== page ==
Inflammation of the urethra (urethritis)

Inflammation of the urethra (urethritis)

The urethra is the connection between the bladder and the outside world. Although the urinary stream regularly flushes possible pathogens out, germs can still migrate up the urethra; urethritis is the result. Infectious urethritis is one of the most common consequences of sexually transmitted diseases. There are also other causes of inflammation of the urethra. Symptoms can manifest themselves differently in men and women. What helps with urethritis?


Urethritis: who is at risk?

Urethritis can affect men and women equally. It can occur alone or in combination with other inflammations of the kidneys and urinary tract. Particularly susceptible are:

  • People whose urethra has already been damaged, for example, by a narrowing or bulging
  • Patients with a weakened immune system, for example, due to cancer, diabetes mellitus or chronic inflammation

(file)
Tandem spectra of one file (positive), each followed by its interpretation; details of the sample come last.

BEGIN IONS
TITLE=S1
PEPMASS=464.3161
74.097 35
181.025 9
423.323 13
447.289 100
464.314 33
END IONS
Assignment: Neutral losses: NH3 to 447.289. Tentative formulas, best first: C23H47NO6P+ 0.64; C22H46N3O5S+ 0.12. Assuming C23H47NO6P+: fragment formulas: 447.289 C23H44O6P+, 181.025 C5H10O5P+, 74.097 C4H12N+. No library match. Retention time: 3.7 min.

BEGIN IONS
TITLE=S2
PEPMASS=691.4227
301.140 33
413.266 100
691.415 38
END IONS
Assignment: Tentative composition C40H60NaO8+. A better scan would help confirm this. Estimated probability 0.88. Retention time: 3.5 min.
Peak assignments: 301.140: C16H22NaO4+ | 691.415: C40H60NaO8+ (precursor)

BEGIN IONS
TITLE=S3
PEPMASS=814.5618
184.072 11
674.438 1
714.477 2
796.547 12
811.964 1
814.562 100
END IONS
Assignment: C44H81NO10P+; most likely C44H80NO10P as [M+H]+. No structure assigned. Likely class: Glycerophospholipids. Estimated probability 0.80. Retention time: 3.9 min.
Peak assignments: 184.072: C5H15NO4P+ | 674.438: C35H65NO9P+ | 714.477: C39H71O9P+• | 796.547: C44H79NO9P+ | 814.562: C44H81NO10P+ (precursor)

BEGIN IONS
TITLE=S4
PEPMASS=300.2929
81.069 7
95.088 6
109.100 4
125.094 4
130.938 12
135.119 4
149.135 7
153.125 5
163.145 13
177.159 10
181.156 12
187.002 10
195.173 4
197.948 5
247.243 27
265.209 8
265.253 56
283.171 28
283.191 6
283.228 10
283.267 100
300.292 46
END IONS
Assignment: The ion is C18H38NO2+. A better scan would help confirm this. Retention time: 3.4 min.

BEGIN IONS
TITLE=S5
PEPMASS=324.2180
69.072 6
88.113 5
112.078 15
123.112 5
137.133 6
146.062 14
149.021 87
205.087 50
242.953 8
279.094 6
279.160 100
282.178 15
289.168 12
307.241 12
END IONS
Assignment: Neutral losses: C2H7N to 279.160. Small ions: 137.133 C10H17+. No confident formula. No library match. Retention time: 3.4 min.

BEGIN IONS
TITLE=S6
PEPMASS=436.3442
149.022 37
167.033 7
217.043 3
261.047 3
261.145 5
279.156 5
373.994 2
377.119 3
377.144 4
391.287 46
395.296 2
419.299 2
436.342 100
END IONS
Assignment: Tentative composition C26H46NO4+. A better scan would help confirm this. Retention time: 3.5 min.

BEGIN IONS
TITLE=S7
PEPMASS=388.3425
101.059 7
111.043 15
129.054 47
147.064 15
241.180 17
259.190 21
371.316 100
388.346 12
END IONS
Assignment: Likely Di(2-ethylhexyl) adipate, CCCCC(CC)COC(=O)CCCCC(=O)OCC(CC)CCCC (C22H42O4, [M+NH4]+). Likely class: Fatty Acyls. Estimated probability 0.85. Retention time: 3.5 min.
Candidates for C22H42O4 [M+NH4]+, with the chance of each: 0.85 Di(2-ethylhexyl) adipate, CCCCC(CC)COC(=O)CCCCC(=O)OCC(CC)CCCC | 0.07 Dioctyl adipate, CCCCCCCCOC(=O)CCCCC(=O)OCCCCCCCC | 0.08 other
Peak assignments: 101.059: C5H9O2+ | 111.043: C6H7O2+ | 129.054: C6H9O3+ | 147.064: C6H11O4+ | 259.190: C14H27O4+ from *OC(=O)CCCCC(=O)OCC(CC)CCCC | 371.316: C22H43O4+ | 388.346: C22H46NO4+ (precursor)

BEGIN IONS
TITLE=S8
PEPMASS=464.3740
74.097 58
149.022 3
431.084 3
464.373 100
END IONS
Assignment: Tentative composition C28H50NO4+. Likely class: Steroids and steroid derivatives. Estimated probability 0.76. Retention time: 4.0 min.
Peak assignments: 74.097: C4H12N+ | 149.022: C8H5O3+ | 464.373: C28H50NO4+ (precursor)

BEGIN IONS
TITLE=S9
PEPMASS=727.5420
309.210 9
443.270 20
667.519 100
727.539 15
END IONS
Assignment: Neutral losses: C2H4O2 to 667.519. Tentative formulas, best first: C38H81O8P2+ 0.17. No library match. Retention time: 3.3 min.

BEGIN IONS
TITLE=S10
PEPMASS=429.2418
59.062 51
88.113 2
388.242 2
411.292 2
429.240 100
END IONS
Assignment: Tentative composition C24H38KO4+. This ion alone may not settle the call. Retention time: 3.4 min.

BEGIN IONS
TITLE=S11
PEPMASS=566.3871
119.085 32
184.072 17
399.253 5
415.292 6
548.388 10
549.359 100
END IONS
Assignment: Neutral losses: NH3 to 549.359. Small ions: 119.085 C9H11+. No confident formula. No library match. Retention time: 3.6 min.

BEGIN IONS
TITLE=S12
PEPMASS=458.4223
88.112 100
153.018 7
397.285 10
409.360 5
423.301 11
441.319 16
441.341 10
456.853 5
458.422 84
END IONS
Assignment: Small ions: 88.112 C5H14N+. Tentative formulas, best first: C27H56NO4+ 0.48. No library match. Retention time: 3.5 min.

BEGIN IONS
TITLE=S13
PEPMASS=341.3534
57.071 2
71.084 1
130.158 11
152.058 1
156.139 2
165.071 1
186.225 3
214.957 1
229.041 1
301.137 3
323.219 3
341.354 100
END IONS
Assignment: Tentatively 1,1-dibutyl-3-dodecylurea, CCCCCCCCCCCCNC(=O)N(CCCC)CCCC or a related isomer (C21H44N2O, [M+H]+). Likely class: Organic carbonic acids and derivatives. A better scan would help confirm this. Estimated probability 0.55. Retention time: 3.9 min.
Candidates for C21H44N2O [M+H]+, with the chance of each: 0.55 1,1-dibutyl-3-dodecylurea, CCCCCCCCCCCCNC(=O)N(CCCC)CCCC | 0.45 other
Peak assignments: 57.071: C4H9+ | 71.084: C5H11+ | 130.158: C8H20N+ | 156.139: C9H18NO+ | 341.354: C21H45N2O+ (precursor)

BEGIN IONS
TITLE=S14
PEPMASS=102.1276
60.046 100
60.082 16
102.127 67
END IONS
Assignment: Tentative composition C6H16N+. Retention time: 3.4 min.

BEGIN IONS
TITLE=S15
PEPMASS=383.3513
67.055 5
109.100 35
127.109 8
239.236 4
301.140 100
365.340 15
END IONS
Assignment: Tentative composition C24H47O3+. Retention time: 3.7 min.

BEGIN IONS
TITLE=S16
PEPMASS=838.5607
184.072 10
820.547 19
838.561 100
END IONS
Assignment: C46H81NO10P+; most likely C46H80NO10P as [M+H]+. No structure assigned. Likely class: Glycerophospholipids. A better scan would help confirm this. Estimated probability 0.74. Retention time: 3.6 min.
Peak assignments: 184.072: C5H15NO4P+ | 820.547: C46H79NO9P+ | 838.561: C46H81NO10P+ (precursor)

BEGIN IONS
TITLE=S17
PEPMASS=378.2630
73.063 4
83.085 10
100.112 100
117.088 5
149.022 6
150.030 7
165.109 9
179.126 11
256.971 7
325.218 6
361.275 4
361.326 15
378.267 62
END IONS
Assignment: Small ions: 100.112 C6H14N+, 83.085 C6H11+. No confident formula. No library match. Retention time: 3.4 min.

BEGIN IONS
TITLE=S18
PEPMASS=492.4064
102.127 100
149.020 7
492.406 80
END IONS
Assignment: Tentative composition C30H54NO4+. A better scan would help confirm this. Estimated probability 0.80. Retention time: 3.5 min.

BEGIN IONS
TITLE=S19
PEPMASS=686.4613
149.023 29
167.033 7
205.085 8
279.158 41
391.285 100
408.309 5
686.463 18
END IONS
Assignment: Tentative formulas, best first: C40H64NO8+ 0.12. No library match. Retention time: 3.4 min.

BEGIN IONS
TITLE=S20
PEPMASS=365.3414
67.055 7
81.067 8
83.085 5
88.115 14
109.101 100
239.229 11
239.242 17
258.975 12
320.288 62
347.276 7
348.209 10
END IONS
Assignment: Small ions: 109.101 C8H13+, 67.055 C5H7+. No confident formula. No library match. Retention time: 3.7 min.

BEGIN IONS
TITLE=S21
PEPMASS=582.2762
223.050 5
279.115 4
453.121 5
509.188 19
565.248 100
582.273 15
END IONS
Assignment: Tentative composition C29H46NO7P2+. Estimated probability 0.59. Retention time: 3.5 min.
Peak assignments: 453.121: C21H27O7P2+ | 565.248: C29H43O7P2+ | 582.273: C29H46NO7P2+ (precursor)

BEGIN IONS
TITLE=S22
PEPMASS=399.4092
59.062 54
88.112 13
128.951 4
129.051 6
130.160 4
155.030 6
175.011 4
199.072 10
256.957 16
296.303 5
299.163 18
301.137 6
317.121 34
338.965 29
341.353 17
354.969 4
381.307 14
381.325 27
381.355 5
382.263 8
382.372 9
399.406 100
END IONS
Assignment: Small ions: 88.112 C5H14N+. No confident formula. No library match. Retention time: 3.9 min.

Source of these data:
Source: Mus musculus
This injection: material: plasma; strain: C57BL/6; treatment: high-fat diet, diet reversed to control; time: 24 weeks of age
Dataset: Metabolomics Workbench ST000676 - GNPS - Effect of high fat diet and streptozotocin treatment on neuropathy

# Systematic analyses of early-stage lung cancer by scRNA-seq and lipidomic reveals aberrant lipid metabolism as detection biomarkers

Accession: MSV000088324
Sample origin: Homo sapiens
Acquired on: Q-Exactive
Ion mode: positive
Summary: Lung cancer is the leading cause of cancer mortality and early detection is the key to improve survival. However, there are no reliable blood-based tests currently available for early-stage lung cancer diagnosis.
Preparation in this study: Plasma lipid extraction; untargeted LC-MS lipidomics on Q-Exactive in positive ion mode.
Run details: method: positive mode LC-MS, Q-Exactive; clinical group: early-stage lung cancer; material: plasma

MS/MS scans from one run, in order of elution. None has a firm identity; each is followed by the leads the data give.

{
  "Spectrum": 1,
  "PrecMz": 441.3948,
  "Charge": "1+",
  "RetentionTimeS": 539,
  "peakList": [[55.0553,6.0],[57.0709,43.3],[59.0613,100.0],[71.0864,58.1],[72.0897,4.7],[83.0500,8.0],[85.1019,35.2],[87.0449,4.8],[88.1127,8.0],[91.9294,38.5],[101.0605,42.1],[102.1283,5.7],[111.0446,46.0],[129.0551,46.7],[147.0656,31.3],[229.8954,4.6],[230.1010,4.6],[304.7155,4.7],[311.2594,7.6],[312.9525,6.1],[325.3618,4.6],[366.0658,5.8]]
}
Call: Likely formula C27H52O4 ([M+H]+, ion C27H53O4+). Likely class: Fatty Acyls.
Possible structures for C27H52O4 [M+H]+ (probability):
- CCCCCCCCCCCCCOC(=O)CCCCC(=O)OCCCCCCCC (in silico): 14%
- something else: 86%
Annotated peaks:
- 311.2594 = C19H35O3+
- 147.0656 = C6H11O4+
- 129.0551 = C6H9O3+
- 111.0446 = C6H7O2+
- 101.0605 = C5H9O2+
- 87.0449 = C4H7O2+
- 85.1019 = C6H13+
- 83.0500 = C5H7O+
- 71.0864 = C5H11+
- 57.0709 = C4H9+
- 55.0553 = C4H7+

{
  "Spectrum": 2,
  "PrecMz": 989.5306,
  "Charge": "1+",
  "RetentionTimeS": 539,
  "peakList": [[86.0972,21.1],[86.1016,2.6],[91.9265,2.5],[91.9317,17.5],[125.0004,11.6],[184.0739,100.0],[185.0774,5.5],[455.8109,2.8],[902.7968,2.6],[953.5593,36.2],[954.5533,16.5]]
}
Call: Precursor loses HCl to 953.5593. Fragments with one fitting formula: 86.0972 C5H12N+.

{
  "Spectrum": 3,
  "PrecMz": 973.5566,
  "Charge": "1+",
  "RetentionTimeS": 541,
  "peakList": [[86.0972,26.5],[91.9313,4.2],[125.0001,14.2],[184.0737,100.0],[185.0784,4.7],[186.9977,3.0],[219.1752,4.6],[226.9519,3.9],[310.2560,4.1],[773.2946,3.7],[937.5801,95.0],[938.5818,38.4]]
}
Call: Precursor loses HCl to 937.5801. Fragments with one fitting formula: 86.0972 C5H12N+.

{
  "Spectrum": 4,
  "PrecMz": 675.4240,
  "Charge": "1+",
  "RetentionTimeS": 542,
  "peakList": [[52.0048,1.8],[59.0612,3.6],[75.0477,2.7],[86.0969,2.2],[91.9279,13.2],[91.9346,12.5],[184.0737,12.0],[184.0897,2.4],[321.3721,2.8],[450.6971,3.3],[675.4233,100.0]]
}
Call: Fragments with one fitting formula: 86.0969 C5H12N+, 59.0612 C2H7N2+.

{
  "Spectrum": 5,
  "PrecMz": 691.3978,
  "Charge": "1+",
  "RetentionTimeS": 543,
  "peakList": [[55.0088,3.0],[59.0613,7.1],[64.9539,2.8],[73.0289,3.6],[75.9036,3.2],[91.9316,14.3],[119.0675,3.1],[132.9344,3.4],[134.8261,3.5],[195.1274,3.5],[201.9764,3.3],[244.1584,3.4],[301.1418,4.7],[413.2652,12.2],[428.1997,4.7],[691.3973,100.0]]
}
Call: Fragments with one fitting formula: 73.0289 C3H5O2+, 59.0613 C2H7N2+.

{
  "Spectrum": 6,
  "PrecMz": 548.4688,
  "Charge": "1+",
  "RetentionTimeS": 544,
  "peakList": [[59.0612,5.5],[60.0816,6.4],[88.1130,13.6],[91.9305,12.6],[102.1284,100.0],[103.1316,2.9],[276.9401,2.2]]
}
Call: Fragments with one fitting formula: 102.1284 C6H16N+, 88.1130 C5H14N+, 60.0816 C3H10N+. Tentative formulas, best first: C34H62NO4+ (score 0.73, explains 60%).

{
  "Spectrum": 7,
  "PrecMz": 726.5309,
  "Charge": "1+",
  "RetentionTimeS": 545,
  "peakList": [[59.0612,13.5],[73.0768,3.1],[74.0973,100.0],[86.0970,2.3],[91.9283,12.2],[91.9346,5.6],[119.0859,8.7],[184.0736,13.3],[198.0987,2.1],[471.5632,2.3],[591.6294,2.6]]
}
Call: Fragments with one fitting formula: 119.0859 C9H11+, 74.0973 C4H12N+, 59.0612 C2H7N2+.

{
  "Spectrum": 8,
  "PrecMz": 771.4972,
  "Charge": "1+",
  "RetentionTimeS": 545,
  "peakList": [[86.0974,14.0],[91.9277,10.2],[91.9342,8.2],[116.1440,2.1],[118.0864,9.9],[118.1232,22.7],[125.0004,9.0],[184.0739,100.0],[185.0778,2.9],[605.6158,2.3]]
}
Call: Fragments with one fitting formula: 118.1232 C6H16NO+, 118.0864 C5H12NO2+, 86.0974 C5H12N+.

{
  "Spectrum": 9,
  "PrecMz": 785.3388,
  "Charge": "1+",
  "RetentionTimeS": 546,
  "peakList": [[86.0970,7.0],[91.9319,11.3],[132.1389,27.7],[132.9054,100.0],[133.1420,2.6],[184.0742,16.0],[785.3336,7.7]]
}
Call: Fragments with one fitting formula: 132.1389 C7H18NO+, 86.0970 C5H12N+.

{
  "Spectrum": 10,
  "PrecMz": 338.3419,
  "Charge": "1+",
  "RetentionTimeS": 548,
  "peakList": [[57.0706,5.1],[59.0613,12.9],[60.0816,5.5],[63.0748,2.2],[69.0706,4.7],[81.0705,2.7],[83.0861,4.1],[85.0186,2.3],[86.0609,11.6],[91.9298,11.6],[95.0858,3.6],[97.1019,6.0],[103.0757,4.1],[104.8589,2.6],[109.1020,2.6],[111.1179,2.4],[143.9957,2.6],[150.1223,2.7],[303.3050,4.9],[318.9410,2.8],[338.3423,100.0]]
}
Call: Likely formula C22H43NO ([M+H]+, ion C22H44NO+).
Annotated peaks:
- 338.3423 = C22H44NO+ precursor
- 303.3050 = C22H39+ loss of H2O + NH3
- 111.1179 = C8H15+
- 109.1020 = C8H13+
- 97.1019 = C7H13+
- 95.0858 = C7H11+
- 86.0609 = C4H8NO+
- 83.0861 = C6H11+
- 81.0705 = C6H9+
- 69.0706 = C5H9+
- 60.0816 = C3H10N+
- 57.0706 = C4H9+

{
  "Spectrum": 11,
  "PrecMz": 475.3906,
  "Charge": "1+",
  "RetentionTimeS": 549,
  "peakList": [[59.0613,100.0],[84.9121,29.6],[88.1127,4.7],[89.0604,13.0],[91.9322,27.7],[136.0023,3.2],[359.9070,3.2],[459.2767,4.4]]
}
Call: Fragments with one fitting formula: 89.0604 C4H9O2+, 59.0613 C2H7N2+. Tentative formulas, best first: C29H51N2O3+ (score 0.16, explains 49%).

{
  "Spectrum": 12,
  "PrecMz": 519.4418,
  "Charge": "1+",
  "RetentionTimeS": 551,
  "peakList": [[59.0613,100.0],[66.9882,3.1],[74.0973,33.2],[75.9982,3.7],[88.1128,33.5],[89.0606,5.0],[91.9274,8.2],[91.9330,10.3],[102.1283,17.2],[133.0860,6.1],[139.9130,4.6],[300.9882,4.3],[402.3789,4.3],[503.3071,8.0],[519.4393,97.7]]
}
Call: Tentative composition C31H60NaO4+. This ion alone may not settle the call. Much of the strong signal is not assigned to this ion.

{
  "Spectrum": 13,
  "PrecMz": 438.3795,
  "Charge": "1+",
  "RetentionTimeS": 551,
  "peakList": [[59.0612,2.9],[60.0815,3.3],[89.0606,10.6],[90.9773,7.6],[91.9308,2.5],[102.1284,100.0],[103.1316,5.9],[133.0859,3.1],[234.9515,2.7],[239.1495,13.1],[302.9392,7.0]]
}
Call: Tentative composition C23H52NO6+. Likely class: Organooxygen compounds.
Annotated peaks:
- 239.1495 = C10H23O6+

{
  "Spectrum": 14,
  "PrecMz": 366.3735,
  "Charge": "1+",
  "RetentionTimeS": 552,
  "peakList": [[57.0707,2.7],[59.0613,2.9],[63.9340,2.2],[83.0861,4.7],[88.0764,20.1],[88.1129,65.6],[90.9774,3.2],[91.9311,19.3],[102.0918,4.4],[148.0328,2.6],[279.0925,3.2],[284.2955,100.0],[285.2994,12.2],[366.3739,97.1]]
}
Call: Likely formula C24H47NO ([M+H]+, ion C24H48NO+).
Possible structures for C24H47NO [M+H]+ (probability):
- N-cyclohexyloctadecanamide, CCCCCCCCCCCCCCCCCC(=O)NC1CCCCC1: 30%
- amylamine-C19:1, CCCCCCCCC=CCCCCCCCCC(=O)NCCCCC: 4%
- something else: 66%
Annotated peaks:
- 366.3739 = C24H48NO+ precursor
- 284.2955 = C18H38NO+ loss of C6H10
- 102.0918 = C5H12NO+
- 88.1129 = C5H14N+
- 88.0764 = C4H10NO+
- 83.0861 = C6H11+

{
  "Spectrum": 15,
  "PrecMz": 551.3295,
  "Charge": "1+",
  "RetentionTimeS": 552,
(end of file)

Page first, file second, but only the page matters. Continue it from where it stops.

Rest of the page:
What forms and causes of urethritis are there?

  • Specialists distinguish specific from non-specific urethritis:
    • Specific urethritis (gonorrheic urethritis): This inflammation of the urethra is caused by an infection with the gonorrhoea pathogen Neisseria gonorrhoeae (gonococci), transmitted during sexual intercourse.
    • Non-specific urethritis (non-gonococcal urethritis): This form is also often triggered by germs (50 per cent chlamydia), but also other bacteria, viruses and fungi), which are mainly transmitted during sexual intercourse or, for example, as part of an examination such as a cystoscopy can become. However, non-specific urethritis can also have other causes. It can be acute or chronic.

Acute urethritis: how does it develop?

  • In the acute form, there are three development mechanisms:
    1. An infection caused by pathogens that come from outside and travel up the urethra (“ascending infection”)